ER doctors warn public after anti-vaxxers start gargling iodine to avoid covid

ER doctors warn public after anti-vaxxers start gargling iodine to avoid covid
Iodine-based product touted by anti-vaxxers can cause serious side effects if ingested

A new, bizarre coronavirus ‘treatment’ is being touted by vaccine sceptics.

For some anti-vaxxers, the new hot – but still utterly ineffective – coronavirus countermeasure is gurgling a liquid used as a vaginal douche and cut disinfectant.

Anti-vaxxers on Facebook and Twitter have reportedly been singing the praises of povidone iodine, often sold under the brand name Betadine.

Betadine is an iodine-based topical treatment that is most often used as an antibacterial to treat cuts and scrapes.

Kenneth Weinberg, an ER doctor in New York, told Rolling Stone that the liquid is a relatively common cleaner in hospitals.

“If you’re in the ER and someone has a wound to sew it up, you use it to clean with,” he said.

When Rolling Stone’s EJ Dickson told the doctor that anti-vaxxers were gargling it to try to prevent coronavirus infections, he said “F*** me! Of course they are”.

The product is also used in some countries as a vaginal douche to treat itching, although doctors noted that it kills good bacteria as well as bad, so its use is not universal.

“Gargling, nasal spray and eye drops with 1 percent providone iodine (betadine) results in dramatically better outcomes with Covid infections. I do this every time I’ve been exposed,” one Facebook user wrote.

What’s troubling beyond the fact that Betadine does not prevent coronavirus – when asked if it had any preventative use, a doctor told Rolling Stone “f*** no” – is that the solution is meant as a topical treatment and is toxic if ingested.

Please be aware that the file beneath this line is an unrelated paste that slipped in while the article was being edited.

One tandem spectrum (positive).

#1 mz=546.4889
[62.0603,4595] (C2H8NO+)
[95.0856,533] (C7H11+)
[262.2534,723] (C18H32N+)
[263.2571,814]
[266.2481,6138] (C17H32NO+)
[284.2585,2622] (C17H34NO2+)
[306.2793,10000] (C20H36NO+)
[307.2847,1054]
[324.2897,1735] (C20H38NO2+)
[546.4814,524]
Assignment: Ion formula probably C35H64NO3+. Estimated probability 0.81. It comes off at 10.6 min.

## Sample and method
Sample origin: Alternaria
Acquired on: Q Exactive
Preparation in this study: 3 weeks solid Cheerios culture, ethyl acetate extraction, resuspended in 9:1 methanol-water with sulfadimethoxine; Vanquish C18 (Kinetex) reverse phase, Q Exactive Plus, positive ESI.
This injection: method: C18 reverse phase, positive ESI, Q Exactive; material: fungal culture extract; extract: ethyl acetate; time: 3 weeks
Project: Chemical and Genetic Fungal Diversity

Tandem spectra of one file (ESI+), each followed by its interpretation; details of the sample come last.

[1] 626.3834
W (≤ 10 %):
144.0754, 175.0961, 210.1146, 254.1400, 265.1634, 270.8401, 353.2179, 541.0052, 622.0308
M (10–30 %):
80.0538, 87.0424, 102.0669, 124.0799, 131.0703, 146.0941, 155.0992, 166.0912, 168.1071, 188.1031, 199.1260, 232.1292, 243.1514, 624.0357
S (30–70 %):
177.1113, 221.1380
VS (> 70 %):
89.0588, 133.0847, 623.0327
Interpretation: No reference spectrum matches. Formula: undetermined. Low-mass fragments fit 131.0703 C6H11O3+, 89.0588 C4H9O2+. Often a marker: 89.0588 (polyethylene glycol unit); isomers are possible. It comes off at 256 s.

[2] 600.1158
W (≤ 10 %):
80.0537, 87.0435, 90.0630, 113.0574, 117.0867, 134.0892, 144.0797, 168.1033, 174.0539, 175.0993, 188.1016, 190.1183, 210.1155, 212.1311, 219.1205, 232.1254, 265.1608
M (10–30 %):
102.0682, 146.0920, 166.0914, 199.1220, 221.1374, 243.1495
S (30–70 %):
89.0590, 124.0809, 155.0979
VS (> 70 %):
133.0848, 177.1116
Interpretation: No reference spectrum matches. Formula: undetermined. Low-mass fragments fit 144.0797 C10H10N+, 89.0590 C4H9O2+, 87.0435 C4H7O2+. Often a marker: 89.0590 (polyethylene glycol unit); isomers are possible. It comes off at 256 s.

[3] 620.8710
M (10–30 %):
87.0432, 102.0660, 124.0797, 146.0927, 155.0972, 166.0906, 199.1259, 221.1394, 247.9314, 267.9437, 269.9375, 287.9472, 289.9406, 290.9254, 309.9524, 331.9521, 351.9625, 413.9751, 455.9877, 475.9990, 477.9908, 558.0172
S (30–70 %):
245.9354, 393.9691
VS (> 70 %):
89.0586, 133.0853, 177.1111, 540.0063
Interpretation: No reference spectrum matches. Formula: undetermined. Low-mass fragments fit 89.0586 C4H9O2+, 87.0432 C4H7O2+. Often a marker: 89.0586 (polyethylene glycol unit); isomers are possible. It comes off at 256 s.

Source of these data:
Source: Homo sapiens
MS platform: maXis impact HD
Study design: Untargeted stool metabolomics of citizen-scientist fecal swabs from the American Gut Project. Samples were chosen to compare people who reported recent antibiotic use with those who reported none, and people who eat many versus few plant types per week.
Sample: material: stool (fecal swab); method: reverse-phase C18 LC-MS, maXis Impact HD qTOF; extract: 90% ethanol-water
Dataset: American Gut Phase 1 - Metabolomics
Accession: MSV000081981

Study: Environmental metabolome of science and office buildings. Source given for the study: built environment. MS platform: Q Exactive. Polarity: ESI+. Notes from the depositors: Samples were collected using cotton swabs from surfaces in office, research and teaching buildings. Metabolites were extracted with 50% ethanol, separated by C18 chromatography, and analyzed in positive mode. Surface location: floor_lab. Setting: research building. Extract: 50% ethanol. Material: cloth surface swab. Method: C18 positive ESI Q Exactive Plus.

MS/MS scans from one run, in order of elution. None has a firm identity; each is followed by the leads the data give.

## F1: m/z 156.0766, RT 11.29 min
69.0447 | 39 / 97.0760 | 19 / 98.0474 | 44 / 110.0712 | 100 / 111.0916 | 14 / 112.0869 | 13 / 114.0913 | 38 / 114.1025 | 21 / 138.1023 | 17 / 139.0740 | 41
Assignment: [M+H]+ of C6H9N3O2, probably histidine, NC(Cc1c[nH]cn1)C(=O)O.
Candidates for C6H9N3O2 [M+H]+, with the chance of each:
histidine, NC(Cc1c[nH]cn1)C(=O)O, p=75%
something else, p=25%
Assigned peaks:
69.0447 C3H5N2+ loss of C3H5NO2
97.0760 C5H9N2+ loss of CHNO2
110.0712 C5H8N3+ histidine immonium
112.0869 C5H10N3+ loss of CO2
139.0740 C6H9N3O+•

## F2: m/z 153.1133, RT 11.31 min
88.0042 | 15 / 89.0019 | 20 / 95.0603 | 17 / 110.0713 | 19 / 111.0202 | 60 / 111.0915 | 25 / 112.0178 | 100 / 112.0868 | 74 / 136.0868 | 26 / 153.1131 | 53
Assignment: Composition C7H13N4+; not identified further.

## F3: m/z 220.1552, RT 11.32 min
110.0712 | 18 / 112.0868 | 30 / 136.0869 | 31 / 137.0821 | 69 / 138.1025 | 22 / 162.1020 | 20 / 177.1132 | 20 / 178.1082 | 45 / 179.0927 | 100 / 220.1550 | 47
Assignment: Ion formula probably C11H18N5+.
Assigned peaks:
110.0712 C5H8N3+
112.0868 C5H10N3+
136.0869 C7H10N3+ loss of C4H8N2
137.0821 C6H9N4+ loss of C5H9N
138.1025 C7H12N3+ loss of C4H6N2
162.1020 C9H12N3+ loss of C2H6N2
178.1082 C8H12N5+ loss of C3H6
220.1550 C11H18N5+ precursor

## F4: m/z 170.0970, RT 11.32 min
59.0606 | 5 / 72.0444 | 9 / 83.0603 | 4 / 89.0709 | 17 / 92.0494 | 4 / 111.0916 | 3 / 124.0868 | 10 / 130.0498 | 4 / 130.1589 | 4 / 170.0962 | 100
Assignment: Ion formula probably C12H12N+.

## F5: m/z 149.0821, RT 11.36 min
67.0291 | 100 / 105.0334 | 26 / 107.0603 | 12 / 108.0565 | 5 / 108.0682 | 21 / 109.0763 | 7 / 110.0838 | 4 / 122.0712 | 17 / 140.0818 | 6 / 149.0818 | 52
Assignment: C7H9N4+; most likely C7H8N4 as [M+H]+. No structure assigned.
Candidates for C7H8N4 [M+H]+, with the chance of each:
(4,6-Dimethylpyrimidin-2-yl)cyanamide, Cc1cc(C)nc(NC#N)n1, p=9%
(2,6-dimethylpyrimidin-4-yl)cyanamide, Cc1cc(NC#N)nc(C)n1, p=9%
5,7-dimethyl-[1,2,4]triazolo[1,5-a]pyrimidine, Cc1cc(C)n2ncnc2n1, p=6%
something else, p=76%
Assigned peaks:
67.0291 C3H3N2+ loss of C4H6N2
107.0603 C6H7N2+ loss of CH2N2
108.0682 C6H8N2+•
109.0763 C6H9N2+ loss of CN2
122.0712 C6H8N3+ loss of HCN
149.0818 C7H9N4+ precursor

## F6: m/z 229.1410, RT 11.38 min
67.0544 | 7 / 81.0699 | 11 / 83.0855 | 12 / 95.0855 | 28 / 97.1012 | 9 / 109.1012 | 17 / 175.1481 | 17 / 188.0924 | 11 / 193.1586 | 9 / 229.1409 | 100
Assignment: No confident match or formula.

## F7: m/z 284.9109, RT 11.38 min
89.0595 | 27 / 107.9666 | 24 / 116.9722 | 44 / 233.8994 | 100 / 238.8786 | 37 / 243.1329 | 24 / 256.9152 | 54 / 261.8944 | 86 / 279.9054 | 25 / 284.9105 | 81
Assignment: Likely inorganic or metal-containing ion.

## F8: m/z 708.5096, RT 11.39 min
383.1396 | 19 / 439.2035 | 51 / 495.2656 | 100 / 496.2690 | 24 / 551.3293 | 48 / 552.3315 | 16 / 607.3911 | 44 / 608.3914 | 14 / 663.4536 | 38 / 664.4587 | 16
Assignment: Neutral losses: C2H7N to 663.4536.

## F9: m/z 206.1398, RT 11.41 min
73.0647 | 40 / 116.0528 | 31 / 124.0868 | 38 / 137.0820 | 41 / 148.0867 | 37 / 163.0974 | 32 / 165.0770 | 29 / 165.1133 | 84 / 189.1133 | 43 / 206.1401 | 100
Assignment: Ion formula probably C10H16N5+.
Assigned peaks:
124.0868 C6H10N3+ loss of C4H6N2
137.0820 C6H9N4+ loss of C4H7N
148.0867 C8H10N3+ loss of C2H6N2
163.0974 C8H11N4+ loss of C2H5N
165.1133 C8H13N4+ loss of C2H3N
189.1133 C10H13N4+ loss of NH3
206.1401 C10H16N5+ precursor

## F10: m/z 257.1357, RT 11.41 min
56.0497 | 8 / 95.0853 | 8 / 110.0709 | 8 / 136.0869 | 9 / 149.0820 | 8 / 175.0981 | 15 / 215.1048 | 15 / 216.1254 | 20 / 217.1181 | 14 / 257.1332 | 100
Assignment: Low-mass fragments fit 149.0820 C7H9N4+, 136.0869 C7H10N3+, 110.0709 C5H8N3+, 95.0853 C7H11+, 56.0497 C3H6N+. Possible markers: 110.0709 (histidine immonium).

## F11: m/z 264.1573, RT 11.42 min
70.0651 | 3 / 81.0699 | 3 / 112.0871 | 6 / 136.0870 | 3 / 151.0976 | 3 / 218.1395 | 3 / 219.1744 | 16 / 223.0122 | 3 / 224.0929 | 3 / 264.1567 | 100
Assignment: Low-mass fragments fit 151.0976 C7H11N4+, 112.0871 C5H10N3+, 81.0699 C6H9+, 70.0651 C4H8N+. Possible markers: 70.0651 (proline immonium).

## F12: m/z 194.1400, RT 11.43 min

There have been no studies suggesting that Betadine is useful in preventing the coronavirus, though some promoters have circulated a 2020 paper written by a Bangladeshi plastic surgeon that claims to support its use.

The company that produced Betadine has addressed the fad on its website, stating directly that its products are not useful in stopping the coronavirus.

Under it’s “Covid-19 response” section of its website, the company lists a response to the question “Can I use Betadine Antiseptic First Aid products to kill the coronavirus?”

The response listed says: “No. Betadine Antiseptic First Aid products have not been approved to treat coronavirus. Betadine® Antiseptic First Aid products should only be used to help prevent infection in minor cuts, scrapes and burn,” the company states. “Betadine Antiseptic products have not been demonstrated to be effective for the treatment or prevention of Covid-19 or any other viruses.”

Betadine does produce a sore throat gargle, but the company notes that product is also not useful in preventing the coronavirus. The sore throat gargle only includes 0.5 per cent povidone-iodine. The first aid cleaner contains 10 per cent povidone-iodine.

Mouthwashes like Betadine and Listerine are currently being studied and have shown some success in disrupting three strains of coronavirus, however those studies have only dealt with tissue samples – not actual humans. Listerine’s manufacturer has also stated that its product has not been proven as an effective coronavirus preventative.

Side effects from iodine poisoning can include kidney failure, abdominal pain, potentially bloody diarrhea, fever, coughing and delirium.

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